S. Africa’s budget to consolidate more slowly, rate cuts delayed: Reuters poll

By Thomson Reuters Feb 14, 2024 | 11:07 PM

By Vuyani Ndaba

JOHANNESBURG (Reuters) – South Africa’s budget deficit will narrow at a slower pace in coming years than October estimates predicted, put off course by poor mining tax receipts, according to a Reuters poll which also showed the central bank would delay interest rate cuts.

The consolidated budget deficit will narrow to 5.0% of gross domestic product (GDP) in the fiscal year that begins in March, a poll of economists taken in the past week showed. That is 0.4 percentage point less than previously thought in National Treasury estimates.

Further delays are expected in following fiscal years, with deficits narrowing to 4.6% and 4.2% of GDP for the subsequent two years from government estimates of 4.2% and 3.6% in October.

“We are coming off a high base in terms of mining receipts, you will recall 2022 was a very good year with a windfall in mining taxes and very favourable commodity prices, unfortunately last year we had a slump in coal prices and also export volumes,” said Isaac Matshego, a senior economist at Nedbank.

This year’s deficit is now expected to have widened to 5.3% of GDP compared with Treasury estimates of 4.9%.

The survey further suggested the actual gross debt-to-GDP ratio accumulated by South Africa will be 76.6% of GDP in the new fiscal year before averaging around 78% in the next three fiscal years.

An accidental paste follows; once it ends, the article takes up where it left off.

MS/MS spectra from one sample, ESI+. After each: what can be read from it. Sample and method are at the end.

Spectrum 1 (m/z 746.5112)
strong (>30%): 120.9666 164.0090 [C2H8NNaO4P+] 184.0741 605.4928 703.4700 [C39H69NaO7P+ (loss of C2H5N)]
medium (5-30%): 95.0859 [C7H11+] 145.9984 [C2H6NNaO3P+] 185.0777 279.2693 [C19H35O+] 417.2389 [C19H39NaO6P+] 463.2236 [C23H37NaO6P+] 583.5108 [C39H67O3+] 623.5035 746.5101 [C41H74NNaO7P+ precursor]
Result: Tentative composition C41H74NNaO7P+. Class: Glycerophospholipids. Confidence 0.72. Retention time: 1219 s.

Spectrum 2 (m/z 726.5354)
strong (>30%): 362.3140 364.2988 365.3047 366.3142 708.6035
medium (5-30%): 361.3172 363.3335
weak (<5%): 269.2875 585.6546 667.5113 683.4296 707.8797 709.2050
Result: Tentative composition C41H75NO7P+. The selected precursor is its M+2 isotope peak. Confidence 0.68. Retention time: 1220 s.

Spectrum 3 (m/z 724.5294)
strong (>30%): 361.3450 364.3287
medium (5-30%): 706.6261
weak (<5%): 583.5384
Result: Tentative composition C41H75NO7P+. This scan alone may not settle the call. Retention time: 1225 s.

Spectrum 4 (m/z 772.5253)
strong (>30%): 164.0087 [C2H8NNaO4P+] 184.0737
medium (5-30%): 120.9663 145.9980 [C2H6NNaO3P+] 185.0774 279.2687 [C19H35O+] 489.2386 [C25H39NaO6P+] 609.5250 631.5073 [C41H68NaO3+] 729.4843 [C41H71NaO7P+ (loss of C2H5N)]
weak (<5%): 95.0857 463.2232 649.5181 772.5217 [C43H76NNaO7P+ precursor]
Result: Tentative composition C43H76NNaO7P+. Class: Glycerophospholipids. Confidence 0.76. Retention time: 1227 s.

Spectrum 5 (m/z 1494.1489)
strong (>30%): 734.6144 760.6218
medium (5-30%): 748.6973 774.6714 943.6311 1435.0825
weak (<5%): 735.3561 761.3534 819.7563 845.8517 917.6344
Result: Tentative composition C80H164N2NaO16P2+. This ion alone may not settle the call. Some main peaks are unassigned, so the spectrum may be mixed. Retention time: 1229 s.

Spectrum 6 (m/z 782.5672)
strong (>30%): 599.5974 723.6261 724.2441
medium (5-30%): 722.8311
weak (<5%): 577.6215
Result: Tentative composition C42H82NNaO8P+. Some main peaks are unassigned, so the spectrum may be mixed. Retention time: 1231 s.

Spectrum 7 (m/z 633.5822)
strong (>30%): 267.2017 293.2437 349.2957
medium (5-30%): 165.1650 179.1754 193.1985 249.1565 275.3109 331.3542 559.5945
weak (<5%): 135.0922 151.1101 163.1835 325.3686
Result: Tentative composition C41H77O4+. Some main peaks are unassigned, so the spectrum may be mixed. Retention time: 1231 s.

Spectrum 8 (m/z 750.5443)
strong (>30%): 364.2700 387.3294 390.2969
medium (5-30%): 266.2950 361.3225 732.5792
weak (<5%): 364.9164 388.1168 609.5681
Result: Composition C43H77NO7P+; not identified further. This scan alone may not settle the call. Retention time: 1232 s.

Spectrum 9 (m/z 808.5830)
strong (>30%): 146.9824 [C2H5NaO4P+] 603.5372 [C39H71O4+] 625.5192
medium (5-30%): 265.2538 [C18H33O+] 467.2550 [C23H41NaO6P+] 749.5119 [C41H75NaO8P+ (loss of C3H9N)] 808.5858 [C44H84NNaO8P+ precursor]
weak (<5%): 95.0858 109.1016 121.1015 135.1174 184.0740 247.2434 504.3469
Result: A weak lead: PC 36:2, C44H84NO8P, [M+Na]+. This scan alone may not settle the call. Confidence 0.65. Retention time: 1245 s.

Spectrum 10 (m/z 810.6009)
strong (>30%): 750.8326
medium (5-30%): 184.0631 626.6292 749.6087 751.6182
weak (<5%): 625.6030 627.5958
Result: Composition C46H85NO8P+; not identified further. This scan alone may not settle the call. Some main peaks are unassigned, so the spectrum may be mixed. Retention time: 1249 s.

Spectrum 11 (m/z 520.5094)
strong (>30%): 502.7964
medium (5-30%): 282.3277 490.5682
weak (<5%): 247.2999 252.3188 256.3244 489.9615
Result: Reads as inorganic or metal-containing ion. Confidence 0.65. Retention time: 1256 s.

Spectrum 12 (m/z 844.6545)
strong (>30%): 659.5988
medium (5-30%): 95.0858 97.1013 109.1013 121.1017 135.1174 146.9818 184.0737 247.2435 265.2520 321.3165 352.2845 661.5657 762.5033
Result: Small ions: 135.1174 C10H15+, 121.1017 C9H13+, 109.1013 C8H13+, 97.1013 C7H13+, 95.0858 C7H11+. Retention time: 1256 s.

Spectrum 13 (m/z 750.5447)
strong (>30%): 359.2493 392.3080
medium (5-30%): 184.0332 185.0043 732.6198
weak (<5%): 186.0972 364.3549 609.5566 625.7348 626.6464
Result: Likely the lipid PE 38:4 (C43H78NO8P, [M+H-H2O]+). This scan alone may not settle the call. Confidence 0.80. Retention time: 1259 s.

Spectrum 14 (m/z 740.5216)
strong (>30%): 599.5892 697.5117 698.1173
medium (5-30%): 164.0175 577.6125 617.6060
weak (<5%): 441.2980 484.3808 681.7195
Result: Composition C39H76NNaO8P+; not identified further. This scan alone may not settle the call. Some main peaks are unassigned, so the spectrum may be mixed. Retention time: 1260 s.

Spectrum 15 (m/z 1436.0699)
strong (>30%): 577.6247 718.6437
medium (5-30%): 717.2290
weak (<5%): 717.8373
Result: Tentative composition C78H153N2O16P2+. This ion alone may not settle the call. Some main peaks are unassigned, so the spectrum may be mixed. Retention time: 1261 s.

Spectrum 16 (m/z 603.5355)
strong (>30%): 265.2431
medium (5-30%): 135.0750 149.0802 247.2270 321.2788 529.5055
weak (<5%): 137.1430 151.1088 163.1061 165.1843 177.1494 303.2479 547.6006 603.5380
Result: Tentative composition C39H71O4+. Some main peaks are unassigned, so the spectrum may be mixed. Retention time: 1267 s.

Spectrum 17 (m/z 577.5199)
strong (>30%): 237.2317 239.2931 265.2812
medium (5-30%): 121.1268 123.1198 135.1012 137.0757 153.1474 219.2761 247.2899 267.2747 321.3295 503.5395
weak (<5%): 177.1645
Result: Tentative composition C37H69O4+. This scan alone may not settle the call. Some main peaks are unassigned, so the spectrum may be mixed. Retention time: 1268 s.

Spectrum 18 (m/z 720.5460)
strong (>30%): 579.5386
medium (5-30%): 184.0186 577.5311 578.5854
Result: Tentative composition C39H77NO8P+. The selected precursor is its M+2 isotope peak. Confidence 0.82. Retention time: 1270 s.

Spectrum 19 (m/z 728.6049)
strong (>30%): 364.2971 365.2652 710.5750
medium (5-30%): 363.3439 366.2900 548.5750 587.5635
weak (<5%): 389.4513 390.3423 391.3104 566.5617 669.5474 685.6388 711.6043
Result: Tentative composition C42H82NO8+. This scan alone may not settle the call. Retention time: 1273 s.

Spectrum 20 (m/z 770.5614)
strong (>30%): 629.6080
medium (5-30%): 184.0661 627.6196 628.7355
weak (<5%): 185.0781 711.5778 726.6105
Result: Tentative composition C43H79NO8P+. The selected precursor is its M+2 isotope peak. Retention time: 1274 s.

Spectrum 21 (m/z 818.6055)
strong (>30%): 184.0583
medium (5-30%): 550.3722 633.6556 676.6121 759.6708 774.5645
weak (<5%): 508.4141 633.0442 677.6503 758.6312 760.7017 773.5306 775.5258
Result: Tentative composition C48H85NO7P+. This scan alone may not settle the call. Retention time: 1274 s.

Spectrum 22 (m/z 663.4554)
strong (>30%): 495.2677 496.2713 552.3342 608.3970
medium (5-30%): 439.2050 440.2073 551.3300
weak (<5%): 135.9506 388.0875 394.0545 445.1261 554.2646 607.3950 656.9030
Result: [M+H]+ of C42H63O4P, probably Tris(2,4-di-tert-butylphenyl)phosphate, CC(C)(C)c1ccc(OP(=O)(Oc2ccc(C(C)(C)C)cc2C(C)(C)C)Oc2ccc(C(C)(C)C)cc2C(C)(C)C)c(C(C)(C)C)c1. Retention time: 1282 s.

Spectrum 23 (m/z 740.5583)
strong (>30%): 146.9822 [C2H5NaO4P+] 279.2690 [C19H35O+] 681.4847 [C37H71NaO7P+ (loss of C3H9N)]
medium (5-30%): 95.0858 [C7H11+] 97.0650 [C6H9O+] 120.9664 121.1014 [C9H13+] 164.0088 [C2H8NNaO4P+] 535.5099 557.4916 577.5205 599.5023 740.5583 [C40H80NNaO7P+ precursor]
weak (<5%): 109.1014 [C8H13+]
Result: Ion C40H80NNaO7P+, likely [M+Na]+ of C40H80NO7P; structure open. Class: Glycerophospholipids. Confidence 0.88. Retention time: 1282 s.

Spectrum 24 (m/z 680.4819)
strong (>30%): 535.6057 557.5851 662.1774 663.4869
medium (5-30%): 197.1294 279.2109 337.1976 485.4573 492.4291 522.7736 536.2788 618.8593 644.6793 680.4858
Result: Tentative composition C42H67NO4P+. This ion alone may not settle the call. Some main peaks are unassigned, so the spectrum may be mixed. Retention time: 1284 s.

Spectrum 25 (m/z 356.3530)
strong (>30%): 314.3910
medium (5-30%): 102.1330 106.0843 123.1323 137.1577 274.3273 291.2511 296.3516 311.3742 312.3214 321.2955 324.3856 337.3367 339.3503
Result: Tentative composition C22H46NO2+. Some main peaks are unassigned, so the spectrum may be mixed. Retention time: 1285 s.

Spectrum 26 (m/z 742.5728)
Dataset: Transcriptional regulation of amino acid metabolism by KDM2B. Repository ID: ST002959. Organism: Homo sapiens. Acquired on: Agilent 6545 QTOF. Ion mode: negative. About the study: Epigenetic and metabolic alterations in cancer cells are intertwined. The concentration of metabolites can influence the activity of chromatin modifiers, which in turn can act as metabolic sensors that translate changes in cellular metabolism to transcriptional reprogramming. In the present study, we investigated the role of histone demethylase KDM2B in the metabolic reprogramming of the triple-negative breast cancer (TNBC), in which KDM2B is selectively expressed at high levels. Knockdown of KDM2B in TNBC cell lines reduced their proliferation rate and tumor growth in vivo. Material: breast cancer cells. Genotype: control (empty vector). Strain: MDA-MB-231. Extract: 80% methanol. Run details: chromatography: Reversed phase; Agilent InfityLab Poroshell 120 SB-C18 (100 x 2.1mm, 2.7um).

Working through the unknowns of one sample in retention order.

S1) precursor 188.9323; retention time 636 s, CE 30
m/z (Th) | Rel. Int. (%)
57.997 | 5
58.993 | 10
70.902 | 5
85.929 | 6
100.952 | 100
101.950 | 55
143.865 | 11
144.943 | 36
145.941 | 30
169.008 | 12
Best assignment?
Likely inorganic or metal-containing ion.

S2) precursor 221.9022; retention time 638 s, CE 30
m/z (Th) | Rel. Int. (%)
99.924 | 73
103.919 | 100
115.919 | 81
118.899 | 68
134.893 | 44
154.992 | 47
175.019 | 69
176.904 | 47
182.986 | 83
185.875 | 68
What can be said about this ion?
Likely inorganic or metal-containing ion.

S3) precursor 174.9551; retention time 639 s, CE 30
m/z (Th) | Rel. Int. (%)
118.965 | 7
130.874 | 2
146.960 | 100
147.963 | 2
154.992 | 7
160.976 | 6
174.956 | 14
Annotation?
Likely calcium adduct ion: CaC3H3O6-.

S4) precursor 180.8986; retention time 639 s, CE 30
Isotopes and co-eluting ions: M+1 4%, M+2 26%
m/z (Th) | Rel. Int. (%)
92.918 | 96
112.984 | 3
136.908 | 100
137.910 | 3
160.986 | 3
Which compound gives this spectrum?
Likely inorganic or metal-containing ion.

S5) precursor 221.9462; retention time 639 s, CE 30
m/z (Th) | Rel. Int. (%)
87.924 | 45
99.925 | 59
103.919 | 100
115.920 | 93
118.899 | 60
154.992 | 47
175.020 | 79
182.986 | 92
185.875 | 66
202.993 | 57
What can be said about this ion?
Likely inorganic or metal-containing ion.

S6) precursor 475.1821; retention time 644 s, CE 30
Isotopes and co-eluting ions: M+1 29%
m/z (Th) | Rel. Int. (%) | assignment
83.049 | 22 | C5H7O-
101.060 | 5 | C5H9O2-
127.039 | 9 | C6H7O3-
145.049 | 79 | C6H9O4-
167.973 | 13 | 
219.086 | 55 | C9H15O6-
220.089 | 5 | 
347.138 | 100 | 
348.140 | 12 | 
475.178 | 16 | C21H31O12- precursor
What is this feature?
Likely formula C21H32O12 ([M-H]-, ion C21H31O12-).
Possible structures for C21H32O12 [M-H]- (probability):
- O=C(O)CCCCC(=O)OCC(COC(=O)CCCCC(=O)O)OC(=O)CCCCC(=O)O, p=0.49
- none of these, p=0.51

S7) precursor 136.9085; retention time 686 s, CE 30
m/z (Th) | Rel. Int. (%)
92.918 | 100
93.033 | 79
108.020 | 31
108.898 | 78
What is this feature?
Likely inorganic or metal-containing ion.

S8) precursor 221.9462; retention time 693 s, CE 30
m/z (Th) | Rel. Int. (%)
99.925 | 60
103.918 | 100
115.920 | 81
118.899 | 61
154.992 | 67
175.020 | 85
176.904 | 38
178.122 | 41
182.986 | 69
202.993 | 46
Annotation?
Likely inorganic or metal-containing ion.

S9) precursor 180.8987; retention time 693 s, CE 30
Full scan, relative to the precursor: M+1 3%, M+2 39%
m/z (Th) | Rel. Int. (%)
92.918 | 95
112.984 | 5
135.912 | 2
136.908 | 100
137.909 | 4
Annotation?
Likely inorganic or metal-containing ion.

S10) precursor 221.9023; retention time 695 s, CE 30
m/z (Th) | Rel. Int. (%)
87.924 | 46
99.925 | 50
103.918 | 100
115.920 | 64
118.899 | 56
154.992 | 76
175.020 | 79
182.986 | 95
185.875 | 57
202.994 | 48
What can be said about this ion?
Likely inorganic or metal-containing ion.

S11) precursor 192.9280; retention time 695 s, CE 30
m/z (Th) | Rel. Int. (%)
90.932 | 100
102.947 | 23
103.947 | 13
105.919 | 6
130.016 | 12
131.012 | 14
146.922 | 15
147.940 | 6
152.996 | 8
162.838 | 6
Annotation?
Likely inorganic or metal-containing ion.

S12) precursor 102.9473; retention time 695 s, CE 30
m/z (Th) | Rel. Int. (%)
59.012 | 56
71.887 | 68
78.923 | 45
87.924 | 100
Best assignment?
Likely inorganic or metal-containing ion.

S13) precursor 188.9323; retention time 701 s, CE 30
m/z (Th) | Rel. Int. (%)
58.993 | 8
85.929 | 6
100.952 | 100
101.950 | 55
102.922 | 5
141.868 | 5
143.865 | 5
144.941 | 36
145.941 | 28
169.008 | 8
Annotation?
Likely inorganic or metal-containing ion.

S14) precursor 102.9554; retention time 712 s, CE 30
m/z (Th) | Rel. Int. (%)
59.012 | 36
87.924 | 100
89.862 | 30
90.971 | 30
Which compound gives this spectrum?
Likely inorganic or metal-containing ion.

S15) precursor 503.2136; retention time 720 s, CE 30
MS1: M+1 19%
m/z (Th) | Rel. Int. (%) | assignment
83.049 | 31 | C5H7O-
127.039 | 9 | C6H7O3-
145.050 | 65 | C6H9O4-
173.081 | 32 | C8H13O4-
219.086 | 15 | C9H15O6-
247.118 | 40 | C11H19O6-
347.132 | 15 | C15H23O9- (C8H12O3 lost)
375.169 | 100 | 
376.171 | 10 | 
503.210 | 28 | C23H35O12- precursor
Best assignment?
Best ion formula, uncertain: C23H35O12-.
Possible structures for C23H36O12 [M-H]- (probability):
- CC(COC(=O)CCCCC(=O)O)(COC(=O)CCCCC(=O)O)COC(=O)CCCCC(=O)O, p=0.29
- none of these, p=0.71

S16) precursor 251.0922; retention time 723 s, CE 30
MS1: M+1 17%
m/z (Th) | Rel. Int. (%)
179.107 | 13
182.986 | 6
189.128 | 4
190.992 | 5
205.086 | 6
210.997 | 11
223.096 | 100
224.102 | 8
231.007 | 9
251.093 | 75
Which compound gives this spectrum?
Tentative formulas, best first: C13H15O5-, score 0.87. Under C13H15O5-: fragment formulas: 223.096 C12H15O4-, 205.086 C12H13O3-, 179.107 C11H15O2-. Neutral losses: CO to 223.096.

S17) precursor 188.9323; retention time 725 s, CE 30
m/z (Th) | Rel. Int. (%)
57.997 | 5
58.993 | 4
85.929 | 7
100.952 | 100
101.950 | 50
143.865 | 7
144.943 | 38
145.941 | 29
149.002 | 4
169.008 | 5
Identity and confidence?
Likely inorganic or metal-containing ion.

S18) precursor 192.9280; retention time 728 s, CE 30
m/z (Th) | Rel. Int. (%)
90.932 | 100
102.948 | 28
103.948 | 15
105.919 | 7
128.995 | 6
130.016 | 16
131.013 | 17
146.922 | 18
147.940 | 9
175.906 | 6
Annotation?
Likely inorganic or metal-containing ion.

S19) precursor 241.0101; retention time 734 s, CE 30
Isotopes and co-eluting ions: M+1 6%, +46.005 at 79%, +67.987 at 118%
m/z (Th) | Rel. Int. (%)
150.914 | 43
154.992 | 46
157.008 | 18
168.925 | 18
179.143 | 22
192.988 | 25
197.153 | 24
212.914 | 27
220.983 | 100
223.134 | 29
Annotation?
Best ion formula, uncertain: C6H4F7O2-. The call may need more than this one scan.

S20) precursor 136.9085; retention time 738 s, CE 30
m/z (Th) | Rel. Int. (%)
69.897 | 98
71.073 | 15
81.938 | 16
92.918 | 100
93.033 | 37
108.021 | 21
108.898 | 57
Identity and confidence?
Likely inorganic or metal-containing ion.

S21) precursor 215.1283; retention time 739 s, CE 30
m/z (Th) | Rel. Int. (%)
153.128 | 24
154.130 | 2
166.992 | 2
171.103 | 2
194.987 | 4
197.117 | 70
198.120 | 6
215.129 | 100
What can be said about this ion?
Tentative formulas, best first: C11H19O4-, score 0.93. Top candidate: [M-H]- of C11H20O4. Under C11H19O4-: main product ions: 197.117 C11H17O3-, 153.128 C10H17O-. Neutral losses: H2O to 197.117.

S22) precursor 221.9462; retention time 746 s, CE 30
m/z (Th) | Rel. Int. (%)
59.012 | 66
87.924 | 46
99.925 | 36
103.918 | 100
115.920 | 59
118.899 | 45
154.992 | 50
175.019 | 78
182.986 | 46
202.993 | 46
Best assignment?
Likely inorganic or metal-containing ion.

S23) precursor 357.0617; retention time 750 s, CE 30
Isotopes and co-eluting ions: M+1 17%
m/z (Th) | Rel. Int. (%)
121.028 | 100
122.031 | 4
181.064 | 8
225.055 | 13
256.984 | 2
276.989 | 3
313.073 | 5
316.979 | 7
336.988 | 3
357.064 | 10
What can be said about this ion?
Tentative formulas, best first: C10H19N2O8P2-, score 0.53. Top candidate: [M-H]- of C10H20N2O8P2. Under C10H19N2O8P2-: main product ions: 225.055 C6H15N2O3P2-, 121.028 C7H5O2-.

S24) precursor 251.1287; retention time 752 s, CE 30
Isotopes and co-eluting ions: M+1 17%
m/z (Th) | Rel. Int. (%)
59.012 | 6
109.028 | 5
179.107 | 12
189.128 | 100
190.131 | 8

South Africa’s economy is expected to grow 1.1% this year, 0.1 percentage point slower than predicted last month, a recurring theme of increasingly disappointing growth figures and hampering the country’s ability to raise taxes.

The South African Reserve Bank is now expected to wait until the third quarter of this year before it cuts 50 basis points to 7.75% between July and/or September. In a January poll it was expected to cut by 25 basis points in May.

David Omojomolo, Africa economist at Capital Economics, wrote he still expects South Africa’s economy to start performing a little better over the course of 2024.

“The issues at ports have eased and load-shedding (power shortages) at the start of this year, has overall been less intense compared to last. At the same time, fiscal policy will become more supportive as the election closes in and we also expect the SARB to eventually start lowering interest rates,” added Omojomolo.

(Reporting by Vuyani Ndaba; Editing by Jonathan Cable)